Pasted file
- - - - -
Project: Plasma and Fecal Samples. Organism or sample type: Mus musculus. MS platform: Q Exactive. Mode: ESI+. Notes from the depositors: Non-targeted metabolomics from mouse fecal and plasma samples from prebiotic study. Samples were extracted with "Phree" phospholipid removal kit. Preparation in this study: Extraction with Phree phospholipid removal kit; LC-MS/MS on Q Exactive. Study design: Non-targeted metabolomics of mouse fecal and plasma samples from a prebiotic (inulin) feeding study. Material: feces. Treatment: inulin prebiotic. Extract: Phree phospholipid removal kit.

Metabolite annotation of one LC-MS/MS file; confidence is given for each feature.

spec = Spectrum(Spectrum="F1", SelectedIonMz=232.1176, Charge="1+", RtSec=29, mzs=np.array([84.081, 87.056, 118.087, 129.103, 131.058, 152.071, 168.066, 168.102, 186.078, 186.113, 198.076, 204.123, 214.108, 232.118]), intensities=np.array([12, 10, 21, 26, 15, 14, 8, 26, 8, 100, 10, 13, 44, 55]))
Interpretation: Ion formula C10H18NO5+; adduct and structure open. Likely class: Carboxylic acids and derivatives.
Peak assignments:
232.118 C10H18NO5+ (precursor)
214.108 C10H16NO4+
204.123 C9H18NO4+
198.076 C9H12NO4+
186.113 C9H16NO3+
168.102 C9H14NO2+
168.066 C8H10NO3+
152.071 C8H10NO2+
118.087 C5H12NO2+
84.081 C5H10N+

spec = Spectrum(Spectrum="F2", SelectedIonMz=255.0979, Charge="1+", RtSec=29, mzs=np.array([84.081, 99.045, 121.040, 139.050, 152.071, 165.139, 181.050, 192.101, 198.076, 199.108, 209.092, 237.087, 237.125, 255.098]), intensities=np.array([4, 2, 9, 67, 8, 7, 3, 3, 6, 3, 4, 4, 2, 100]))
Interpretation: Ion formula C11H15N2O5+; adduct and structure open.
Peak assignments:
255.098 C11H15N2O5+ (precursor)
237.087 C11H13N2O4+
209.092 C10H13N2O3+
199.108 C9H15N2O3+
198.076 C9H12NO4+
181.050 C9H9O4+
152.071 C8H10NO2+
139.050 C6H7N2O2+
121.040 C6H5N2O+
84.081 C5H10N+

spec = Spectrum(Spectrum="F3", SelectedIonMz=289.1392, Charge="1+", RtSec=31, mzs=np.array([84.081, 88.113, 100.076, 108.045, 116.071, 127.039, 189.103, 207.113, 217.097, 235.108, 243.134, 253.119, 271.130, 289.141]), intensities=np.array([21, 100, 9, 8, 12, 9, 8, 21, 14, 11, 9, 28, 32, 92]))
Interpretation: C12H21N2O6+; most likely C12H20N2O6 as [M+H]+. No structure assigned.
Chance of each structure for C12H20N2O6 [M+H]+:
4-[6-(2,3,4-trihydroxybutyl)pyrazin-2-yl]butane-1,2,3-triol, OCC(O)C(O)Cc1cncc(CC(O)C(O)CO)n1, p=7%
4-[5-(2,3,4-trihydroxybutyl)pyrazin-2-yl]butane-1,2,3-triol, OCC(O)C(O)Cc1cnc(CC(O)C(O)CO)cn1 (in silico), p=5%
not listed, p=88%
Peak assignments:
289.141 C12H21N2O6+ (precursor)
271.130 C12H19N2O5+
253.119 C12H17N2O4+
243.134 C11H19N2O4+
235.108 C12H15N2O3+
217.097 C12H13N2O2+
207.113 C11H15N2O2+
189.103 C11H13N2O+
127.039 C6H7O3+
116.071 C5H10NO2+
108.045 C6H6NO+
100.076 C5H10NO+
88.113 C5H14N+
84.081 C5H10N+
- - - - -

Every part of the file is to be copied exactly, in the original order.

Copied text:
Project: Plasma and Fecal Samples. Organism or sample type: Mus musculus. MS platform: Q Exactive. Mode: ESI+. Notes from the depositors: Non-targeted metabolomics from mouse fecal and plasma samples from prebiotic study. Samples were extracted with "Phree" phospholipid removal kit. Preparation in this study: Extraction with Phree phospholipid removal kit; LC-MS/MS on Q Exactive. Study design: Non-targeted metabolomics of mouse fecal and plasma samples from a prebiotic (inulin) feeding study. Material: feces. Treatment: inulin prebiotic. Extract: Phree phospholipid removal kit.

Metabolite annotation of one LC-MS/MS file; confidence is given for each feature.

spec = Spectrum(Spectrum="F1", SelectedIonMz=232.1176, Charge="1+", RtSec=29, mzs=np.array([84.081, 87.056, 118.087, 129.103, 131.058, 152.071, 168.066, 168.102, 186.078, 186.113, 198.076, 204.123, 214.108, 232.118]), intensities=np.array([12, 10, 21, 26, 15, 14, 8, 26, 8, 100, 10, 13, 44, 55]))
Interpretation: Ion formula C10H18NO5+; adduct and structure open. Likely class: Carboxylic acids and derivatives.
Peak assignments:
232.118 C10H18NO5+ (precursor)
214.108 C10H16NO4+
204.123 C9H18NO4+
198.076 C9H12NO4+
186.113 C9H16NO3+
168.102 C9H14NO2+
168.066 C8H10NO3+
152.071 C8H10NO2+
118.087 C5H12NO2+
84.081 C5H10N+

spec = Spectrum(Spectrum="F2", SelectedIonMz=255.0979, Charge="1+", RtSec=29, mzs=np.array([84.081, 99.045, 121.040, 139.050, 152.071, 165.139, 181.050, 192.101, 198.076, 199.108, 209.092, 237.087, 237.125, 255.098]), intensities=np.array([4, 2, 9, 67, 8, 7, 3, 3, 6, 3, 4, 4, 2, 100]))
Interpretation: Ion formula C11H15N2O5+; adduct and structure open.
Peak assignments:
255.098 C11H15N2O5+ (precursor)
237.087 C11H13N2O4+
209.092 C10H13N2O3+
199.108 C9H15N2O3+
198.076 C9H12NO4+
181.050 C9H9O4+
152.071 C8H10NO2+
139.050 C6H7N2O2+
121.040 C6H5N2O+
84.081 C5H10N+

spec = Spectrum(Spectrum="F3", SelectedIonMz=289.1392, Charge="1+", RtSec=31, mzs=np.array([84.081, 88.113, 100.076, 108.045, 116.071, 127.039, 189.103, 207.113, 217.097, 235.108, 243.134, 253.119, 271.130, 289.141]), intensities=np.array([21, 100, 9, 8, 12, 9, 8, 21, 14, 11, 9, 28, 32, 92]))
Interpretation: C12H21N2O6+; most likely C12H20N2O6 as [M+H]+. No structure assigned.
Chance of each structure for C12H20N2O6 [M+H]+:
4-[6-(2,3,4-trihydroxybutyl)pyrazin-2-yl]butane-1,2,3-triol, OCC(O)C(O)Cc1cncc(CC(O)C(O)CO)n1, p=7%
4-[5-(2,3,4-trihydroxybutyl)pyrazin-2-yl]butane-1,2,3-triol, OCC(O)C(O)Cc1cnc(CC(O)C(O)CO)cn1 (in silico), p=5%
not listed, p=88%
Peak assignments:
289.141 C12H21N2O6+ (precursor)
271.130 C12H19N2O5+
253.119 C12H17N2O4+
243.134 C11H19N2O4+
235.108 C12H15N2O3+
217.097 C12H13N2O2+
207.113 C11H15N2O2+
189.103 C11H13N2O+
127.039 C6H7O3+
116.071 C5H10NO2+
108.045 C6H6NO+
100.076 C5H10NO+
88.113 C5H14N+
84.081 C5H10N+